The humanitarian crisis resulting from the 19-month-old Syrian civil war worsened in the second week of November 2012, prompting the United Nations to issue relief warnings and the United States State Department to increase its allocations of humanitarian aid.
Meanwhile, an estimated 11,000 refugees fled Syria on November 9, bound for either Turkey, Lebanon, or Jordan. That is the largest single day's refugee movement of the war. The U.N. estimates that some 400,000 people have fled Syria since the war began.
Syrian violence erupted in spring 2011 when opponents of Syrian president Bashar Al-Assad began agitating for his ouster. Assad has repeatedly unleashed his troops on opposition forces. Estimates of civilian dead in the conflict range up to 30,000.
Dire U.N. Predictions
John Ging, director of operations for the U.N. Office for the Coordination of Humanitarian Affairs (OCHA), told a Geneva, Switzerland, press conference on November 9 that up to four million people may need humanitarian aid by the start of 2013.
"We're projecting that the numbers of refugees will rise by the early New Year to over 700,000, on the current trends," Ging said. He noted that the numbers of people in need should climb from 2.5 million to four million.
Ging noted that a $358 million U.N. appeal for aid within Syria is only about 45% funded. An appeal for $485 million for refugee help has reached only 35% of its goals.
U.N. officials fear the onset of winter before help can supply refugees with shelter, stoves, fuel, and winter clothes.
The United States Department of State on November 9 announced that it was providing an additional $34 million in humanitarian assistance to civilians both inside and outside of Syria. That raises the total American relief commitment for the crisis to $165 million.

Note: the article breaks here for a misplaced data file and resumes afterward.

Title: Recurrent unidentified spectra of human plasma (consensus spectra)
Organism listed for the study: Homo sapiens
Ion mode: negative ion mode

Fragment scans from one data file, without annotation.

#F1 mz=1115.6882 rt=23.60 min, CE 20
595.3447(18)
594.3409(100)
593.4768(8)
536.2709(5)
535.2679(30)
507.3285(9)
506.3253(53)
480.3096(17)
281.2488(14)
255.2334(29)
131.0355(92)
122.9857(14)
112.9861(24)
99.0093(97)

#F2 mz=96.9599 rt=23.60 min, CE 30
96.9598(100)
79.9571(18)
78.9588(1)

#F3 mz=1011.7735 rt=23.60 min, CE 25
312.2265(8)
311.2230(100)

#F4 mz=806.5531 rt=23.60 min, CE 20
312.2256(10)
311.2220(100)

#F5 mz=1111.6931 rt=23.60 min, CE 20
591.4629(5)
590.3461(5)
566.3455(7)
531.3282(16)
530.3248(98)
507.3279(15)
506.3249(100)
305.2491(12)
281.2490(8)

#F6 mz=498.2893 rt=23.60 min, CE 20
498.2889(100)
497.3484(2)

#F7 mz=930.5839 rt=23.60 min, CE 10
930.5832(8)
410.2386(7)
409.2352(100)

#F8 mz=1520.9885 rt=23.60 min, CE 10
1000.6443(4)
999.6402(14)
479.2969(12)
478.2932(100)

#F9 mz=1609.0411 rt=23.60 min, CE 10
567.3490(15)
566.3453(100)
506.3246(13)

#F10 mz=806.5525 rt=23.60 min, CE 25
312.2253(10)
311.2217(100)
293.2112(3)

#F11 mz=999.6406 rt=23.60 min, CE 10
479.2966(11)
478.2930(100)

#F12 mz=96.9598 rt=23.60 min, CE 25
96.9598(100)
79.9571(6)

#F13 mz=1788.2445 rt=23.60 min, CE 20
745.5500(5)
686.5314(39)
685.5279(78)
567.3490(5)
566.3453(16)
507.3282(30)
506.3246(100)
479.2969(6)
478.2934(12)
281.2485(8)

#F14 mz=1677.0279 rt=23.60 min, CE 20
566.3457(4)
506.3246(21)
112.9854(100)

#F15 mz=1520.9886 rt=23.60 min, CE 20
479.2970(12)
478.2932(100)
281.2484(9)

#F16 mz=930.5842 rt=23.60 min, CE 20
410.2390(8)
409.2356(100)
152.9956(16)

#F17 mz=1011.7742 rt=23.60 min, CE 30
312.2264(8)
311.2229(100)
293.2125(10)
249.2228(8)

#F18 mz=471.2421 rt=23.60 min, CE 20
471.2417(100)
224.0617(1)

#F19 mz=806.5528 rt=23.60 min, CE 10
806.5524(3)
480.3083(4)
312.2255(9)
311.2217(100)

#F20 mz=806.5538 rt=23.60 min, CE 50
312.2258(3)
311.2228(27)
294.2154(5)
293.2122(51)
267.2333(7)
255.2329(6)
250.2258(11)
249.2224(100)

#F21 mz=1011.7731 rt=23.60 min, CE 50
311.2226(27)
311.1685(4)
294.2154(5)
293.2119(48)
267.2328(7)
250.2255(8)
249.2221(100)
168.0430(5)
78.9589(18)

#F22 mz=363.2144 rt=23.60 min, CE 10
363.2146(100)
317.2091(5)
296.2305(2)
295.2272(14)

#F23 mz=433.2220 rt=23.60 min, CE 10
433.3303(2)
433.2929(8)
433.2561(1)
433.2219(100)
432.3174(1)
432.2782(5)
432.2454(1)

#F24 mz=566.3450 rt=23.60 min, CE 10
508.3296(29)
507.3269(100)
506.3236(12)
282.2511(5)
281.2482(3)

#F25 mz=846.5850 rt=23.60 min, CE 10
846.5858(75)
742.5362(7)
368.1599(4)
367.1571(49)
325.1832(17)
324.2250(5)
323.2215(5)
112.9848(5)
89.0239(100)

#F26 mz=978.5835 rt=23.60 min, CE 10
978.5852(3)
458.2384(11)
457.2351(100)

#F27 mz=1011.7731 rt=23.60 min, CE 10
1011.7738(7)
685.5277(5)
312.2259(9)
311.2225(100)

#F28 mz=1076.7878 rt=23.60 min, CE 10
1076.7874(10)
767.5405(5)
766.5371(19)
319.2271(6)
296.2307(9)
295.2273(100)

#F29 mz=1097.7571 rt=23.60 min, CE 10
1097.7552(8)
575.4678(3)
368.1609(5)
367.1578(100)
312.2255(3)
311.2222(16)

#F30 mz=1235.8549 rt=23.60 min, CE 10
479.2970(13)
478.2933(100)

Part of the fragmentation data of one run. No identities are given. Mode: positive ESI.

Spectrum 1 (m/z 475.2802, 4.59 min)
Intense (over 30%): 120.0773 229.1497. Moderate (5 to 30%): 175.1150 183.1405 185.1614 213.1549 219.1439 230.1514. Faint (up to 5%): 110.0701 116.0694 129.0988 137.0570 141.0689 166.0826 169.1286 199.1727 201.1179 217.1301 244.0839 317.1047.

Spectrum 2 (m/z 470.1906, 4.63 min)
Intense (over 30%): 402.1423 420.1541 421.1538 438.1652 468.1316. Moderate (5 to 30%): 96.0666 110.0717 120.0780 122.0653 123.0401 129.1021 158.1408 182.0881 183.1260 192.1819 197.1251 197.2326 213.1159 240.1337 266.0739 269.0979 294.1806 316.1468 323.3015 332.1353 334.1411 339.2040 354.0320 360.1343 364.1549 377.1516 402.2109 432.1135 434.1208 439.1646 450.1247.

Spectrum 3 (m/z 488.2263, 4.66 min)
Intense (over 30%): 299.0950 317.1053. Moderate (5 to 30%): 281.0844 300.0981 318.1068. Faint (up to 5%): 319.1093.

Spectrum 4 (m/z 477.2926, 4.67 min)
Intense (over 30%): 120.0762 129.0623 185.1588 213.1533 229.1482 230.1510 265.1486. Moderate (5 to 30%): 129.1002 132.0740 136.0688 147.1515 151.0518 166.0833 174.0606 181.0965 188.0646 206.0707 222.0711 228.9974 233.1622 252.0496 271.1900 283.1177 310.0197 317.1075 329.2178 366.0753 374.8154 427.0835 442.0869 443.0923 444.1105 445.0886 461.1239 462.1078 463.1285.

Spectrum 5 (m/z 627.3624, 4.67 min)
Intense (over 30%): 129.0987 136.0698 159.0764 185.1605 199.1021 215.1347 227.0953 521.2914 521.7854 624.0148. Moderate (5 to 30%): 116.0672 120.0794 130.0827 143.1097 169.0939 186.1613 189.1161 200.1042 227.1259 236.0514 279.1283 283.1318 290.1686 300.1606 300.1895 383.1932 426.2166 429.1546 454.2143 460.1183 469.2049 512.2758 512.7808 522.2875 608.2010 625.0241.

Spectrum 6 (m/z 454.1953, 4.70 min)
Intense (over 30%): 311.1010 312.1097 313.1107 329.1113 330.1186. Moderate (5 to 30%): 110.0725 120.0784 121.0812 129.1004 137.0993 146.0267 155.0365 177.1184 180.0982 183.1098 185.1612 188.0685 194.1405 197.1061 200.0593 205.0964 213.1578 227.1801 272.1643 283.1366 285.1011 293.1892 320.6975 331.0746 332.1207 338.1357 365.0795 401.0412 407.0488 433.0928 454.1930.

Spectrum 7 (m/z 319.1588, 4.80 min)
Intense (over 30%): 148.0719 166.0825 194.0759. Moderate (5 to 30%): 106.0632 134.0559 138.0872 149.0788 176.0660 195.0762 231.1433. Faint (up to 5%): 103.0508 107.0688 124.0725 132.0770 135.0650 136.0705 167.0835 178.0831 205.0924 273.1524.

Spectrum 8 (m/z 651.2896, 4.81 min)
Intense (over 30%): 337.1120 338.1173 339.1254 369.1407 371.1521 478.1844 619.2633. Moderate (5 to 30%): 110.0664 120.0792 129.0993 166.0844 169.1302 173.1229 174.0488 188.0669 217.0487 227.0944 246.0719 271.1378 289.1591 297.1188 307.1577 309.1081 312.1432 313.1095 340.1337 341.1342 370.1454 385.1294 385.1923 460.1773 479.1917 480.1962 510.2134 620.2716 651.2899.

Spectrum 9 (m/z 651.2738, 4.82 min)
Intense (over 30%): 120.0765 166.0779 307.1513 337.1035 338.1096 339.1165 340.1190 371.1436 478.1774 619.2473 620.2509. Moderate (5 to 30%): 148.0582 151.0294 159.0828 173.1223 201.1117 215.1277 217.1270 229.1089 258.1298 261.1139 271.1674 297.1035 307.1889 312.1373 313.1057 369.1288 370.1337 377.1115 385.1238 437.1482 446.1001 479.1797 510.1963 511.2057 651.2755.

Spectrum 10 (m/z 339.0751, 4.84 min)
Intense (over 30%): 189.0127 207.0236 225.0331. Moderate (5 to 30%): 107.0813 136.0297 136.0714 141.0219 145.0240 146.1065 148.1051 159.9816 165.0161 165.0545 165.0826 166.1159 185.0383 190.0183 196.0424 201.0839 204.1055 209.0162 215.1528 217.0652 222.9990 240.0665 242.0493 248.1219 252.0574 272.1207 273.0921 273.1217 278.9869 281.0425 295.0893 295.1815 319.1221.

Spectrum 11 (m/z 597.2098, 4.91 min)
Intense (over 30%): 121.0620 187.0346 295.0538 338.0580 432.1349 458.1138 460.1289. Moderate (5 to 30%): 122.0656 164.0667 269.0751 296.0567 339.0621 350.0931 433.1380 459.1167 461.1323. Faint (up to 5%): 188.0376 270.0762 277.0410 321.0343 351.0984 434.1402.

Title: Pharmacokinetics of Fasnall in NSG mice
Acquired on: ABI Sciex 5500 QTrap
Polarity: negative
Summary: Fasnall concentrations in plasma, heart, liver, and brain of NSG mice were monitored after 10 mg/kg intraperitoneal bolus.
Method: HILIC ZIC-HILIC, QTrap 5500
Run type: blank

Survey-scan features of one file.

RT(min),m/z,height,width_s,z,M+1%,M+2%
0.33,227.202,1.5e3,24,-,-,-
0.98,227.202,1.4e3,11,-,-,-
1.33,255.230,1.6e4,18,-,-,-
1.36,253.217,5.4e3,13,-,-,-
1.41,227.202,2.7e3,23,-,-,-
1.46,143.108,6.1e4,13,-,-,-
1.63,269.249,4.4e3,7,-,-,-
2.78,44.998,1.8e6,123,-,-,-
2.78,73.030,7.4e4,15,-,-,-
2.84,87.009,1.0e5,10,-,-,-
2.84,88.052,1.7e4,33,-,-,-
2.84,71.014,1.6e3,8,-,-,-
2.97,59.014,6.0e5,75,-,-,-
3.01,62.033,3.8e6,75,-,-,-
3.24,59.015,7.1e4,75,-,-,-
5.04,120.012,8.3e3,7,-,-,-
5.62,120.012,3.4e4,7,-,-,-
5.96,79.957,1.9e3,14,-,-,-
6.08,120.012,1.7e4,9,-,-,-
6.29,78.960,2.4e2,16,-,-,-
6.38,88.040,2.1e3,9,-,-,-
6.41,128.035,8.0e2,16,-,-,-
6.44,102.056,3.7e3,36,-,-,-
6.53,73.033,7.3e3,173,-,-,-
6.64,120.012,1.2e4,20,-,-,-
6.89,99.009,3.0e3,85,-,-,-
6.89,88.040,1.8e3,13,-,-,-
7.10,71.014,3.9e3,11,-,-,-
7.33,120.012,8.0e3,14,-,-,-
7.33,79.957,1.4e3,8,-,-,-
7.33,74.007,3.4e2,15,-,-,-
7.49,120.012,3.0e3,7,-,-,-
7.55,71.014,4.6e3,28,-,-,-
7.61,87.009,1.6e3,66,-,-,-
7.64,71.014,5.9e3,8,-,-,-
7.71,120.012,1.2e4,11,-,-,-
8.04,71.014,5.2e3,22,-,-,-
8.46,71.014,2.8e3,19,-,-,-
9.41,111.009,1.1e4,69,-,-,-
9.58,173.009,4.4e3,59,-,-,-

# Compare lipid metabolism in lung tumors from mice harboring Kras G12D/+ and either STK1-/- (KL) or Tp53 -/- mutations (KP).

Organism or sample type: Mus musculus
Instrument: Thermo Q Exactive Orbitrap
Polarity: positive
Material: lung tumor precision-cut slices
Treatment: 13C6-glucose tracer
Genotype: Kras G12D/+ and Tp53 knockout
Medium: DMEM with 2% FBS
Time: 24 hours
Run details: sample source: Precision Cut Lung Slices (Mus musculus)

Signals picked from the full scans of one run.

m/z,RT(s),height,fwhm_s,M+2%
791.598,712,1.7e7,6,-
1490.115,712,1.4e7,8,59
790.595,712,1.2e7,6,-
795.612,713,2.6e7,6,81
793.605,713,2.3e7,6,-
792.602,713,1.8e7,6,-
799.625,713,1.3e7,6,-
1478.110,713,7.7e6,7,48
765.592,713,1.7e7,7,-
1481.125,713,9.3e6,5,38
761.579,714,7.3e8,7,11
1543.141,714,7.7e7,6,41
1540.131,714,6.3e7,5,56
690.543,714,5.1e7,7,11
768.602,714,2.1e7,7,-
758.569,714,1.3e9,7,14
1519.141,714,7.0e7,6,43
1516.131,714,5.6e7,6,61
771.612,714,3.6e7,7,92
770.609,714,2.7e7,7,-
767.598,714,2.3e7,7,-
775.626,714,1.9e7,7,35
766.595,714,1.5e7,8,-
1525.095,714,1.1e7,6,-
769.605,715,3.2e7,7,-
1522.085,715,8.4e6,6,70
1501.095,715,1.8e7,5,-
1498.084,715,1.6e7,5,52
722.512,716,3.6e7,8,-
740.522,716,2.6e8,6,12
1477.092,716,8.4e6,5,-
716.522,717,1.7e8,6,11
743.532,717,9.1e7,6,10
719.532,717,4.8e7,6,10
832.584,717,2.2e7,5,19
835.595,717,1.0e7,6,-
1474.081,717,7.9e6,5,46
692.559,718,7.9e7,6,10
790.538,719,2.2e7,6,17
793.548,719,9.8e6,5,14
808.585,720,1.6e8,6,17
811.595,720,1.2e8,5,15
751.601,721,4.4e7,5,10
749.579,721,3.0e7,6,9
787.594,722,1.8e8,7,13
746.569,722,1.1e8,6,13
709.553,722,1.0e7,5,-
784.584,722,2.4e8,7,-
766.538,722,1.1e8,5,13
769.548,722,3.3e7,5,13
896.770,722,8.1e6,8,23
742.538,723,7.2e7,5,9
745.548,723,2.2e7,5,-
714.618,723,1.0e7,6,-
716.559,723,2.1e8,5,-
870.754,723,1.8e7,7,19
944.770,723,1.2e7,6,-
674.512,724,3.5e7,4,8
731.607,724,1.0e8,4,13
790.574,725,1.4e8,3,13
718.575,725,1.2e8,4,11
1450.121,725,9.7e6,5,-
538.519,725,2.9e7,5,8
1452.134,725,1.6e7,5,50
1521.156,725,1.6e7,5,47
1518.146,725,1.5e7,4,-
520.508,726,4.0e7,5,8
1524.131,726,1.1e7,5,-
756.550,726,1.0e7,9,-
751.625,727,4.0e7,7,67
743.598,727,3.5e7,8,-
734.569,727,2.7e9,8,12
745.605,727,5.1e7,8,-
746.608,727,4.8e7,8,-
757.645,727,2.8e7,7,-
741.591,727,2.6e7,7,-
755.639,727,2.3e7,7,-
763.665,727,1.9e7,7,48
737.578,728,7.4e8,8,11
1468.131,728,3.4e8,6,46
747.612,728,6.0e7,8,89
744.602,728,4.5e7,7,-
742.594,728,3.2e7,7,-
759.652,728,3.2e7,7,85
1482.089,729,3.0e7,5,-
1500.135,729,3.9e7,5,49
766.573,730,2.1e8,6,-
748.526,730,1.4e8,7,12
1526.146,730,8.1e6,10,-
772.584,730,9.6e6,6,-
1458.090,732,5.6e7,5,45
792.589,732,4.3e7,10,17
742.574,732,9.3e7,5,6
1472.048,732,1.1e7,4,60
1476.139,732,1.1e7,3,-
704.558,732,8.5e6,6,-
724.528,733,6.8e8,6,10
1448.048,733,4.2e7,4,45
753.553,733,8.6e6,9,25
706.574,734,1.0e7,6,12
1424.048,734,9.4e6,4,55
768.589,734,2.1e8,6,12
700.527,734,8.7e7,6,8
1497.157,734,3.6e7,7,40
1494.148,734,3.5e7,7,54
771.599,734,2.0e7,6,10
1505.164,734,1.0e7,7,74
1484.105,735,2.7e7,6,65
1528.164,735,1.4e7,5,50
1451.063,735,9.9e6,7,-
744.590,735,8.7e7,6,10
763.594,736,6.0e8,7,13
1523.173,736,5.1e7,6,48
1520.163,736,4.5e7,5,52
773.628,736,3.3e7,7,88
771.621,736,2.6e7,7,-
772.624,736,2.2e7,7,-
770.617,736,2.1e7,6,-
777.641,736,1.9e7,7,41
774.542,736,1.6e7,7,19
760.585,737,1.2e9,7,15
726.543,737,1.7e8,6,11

Deputy Assistant Secretary Kelly T. Clements said that American aid will be directed at four areas:
- Winterization: Money will provide blankets, stoves, plastic window insulation, and other winter supplies to displaced people.
- Child Protection and Gender-based Violence Prevention: Money will support "child protection issues, psychosocial support, and educations, as well as measures to prevent gender-based violence."
- Health: Money will help provide immunizations to children and life-saving aid to others.
- Medical Transport: Money will be used to transport wounded Syrians from the Lebanon-Syria border to receive medical attention elsewhere.
Clements said that U.S. medical aid has reached some 290,000 in the conflict area. U.S. supported field hospitals have performed 11,350 surgeries. "We have provided medicines, medical supplies, and medical equipment sufficient to assist over 77,000 people inside Syria, and we are providing a wide range of supplies from simple gauze and bandages to treat wounds to advanced equipment like x-ray machines, defibrillators, and surgical tables to help address more complex injuries," he said.
Other American Responses
Many of the refugees fleeing Syria are running from Assad's loyalist air force. While the United States and its NATO allies seem unprepared to enforce a "no-fly" zone over Syria like they did over Libya nearly two years ago, they are working in some other ways.
Well known are the sanctions that a coalition of western nations has in place to prevent Syria from using oil resources to fund the military crackdown.
As well, the U.S. is working with opposition members both inside and outside of Syria to coordinate governmental responses should Assad fall. That is similar to American work with the Transitional National Council in Libya prior to the fall of Muammar Qaddafi.